In the days leading up the show, there was a general announcement that many of the women in attendance would don black gowns to show solidarity in their vow that Weinstein-esque tactics would no longer be tolerated. All that sounds great, but one can't help to wonder though how many of these gals were privy to Weinstein's behavior yet chose to look the other way for the sake of their careers.
NY Post columnist Maureen Callahan felt these celebs didn't exactly cover themselves in glory last evening.
And the award for ultimate hypocrisy goes to . . . the Hollywood class of 2018.
This year’s Golden Globes were meant to be a defiant, vibrant celebration of a post-Weinstein industry, an awards ceremony about so much more than meaningless awards. We were promised a reckoning, the leveling of a male-dominated industry that institutionalized the rape, abuse and harassment of women for decades.
Like so much Hollywood product, advance buzz was greatly exaggerated. Not one actor or actress, on the red carpet or on stage, made direct reference to their industry’s greatest monster — the one they boast of slaying yet still want to appease.
Host Seth Meyers, in his opening monologue, was the only person in the room to mention him by name.
“Harvey Weinstein can’t be here tonight because, well, I’ve heard rumors that he’s crazy and difficult to work with,” Meyers said. “But don’t worry — he’ll be back in 20 years when he becomes the first person ever booed during the ‘In Memoriam’ segment.”
And how did these brave, crusading, black-garbed, pin-wearing celebrities respond? They booed.
Same when Meyers made a crack about the disgraced Kevin Spacey fumbling a Southern accent. “Oh, is that too mean?” Meyers asked incredulously. “To Kevin Spacey?”
Even a tame Woody Allen joke fell flat. It seems there’s no sexual predator who still doesn’t get Hollywood’s sympathy.
While these woefully out-of-touch celebs offer up plenty of fodder (i.e. decrying poverty via a $380 sweater) for those who enjoy mocking them, National Review's Jim Geraghty suggests we look at the bigger picture.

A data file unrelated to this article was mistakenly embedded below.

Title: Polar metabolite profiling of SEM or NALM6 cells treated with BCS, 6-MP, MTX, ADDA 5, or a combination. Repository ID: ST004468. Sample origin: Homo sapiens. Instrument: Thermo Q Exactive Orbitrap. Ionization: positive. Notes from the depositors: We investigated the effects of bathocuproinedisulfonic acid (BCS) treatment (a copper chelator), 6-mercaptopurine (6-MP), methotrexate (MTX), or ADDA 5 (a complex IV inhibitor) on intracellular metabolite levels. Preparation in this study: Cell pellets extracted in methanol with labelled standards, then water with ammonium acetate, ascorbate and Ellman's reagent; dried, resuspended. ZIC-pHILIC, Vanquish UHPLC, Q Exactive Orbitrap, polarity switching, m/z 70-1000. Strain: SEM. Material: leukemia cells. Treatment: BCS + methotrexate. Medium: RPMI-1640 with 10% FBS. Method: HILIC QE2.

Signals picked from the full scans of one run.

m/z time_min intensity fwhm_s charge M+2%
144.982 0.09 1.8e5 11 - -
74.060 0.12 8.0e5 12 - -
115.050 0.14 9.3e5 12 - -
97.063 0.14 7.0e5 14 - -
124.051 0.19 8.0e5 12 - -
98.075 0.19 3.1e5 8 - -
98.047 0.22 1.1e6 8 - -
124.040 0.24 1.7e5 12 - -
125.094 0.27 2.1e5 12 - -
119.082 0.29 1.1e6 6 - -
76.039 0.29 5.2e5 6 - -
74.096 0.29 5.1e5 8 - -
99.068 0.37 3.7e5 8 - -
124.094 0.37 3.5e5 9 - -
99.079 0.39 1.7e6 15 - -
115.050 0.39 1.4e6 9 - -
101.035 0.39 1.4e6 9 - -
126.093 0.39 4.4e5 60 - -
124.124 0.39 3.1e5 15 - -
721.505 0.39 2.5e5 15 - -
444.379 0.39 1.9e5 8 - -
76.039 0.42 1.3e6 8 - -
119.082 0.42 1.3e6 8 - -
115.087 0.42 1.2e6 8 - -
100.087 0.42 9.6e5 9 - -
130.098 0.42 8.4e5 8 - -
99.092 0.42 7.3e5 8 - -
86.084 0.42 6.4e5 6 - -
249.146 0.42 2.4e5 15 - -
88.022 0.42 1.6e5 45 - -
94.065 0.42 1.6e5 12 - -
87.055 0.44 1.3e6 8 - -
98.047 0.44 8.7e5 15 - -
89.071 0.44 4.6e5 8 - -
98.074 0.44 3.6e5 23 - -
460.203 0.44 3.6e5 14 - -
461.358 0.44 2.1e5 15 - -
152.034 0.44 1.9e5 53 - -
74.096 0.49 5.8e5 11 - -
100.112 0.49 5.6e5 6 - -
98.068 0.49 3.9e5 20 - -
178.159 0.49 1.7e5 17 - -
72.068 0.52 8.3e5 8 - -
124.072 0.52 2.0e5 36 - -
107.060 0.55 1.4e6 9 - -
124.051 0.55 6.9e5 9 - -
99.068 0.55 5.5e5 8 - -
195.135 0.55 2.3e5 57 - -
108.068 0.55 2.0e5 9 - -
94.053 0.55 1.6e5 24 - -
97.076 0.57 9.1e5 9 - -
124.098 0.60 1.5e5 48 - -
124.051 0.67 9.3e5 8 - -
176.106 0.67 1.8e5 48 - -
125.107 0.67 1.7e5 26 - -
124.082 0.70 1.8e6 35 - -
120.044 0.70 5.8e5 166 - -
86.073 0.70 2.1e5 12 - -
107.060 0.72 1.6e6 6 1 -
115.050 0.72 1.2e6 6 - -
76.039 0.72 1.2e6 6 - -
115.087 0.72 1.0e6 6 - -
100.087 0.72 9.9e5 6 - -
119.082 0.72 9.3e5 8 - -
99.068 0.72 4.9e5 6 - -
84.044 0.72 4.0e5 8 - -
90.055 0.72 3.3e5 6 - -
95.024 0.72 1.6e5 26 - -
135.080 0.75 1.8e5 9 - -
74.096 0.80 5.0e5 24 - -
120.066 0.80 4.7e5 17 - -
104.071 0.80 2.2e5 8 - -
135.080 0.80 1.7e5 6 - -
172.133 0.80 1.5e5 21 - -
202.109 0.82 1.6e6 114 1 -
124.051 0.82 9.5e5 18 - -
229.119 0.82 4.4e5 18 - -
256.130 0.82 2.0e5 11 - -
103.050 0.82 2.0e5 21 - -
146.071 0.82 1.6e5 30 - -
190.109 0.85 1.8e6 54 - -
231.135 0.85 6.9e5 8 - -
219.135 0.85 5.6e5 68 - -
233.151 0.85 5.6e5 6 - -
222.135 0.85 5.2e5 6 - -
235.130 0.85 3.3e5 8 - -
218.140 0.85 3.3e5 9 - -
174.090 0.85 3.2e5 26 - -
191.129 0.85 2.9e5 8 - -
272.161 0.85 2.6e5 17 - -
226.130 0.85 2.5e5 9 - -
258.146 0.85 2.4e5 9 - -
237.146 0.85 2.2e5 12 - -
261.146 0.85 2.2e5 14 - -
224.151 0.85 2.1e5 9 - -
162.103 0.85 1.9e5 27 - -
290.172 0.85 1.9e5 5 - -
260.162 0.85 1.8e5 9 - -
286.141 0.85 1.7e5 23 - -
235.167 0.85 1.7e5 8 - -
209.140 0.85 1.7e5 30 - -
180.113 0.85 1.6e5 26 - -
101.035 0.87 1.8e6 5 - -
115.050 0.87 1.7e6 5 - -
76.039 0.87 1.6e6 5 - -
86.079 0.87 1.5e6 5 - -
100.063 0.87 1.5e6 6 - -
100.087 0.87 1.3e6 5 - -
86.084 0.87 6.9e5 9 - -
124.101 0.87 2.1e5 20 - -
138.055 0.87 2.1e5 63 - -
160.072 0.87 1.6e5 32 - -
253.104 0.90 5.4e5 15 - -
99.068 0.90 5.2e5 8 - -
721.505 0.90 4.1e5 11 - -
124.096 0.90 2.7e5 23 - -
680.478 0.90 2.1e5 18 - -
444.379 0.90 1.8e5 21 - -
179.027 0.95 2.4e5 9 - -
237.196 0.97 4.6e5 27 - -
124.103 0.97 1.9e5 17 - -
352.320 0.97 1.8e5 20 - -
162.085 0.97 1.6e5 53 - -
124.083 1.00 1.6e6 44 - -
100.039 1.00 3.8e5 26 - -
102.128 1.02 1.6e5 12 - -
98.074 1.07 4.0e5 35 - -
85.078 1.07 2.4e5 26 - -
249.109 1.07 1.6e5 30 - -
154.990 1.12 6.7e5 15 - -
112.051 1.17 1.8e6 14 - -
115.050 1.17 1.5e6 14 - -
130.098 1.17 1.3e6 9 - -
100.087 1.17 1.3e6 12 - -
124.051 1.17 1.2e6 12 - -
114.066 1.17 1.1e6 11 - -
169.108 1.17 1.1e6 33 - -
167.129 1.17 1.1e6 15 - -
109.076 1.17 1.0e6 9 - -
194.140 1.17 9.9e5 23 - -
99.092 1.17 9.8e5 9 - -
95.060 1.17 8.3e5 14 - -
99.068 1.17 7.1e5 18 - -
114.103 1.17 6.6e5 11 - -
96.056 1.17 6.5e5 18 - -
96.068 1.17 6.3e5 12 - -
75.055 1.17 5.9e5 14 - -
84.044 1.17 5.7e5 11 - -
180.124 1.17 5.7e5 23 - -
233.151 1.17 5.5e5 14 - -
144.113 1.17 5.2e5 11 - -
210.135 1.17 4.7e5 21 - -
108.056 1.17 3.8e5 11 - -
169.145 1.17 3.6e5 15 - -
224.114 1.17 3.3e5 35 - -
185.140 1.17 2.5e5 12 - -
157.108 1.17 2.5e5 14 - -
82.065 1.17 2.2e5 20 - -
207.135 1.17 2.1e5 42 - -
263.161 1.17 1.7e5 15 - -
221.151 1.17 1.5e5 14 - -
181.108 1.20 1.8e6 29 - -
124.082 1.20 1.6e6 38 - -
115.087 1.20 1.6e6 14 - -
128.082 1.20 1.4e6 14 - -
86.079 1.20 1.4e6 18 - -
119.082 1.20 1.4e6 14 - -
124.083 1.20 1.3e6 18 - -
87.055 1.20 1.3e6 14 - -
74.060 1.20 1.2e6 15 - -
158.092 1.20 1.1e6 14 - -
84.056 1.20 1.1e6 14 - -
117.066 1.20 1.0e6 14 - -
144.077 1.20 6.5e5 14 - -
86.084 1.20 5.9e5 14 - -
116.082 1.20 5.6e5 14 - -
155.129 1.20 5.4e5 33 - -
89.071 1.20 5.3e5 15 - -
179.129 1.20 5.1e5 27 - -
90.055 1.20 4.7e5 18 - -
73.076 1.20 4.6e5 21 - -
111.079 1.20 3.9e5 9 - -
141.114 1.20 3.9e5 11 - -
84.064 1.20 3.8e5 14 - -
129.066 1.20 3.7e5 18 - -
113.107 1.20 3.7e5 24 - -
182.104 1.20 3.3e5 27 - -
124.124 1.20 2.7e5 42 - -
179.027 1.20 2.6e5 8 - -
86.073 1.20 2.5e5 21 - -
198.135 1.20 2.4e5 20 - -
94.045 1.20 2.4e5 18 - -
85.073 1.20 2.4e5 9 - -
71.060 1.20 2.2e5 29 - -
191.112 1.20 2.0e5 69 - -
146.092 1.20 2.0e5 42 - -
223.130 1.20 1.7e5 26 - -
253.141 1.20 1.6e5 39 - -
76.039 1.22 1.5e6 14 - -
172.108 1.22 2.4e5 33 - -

Look, I enjoy bashing hypocrisy as much as the next guy. But is bashing hypocrisy a sufficient response to a scandal?
Last night, Hollywood held the Golden Globe Awards, and with almost everyone dressed in black, the hosts and winners and audience tried to grapple with the scandal in its own sometimes narcissistic, sometimes self-congratulatory, sometimes-off-key way. Yes, it’s likely that a significant portion of the people in the room knew about the “open secret” of Harvey Weinstein – and/or heard the rumors about Kevin Spacey, and Louis CK, and numerous other figures in the industry. Maybe there was some guilt behind that fancy black attire and the “Time’s Up” pins.
But does being insufferably smug mean that anything they said about the need to end sexual harassment wasn’t… you know, right and true? If “hypocrisy is a tribute vice pays to virtue”… doesn’t it still mean something that virtue deserves that tribute? If you want to scoff, “oh, Hollywood was always notorious for the ‘casting couch’”… Yes, it was, but what if the women (and some men) of Hollywood want that unsavory tradition to end? If there’s an effort to reform a corrupt institution, should we on the outside applaud or snicker that it will never change?
If you want to say their words are insufficient, fine. It would be nice to see Asia Argento, Mira Sorvino, and other women who had their careers derailed by Weinstein to start getting some jobs again.
I will cede Geraghty's point that, in this case, the ends would indeed justify the means if such lecherous behavior is eventually eradicated. But, as Ms. Callahan pointed out in the NY Post piece I referenced, Hollywood types still seem hesitant to be 100% vigilant. Color me skeptical that merely wearing black and perpetuating the #TimesUp hashtag will be the magic antidote.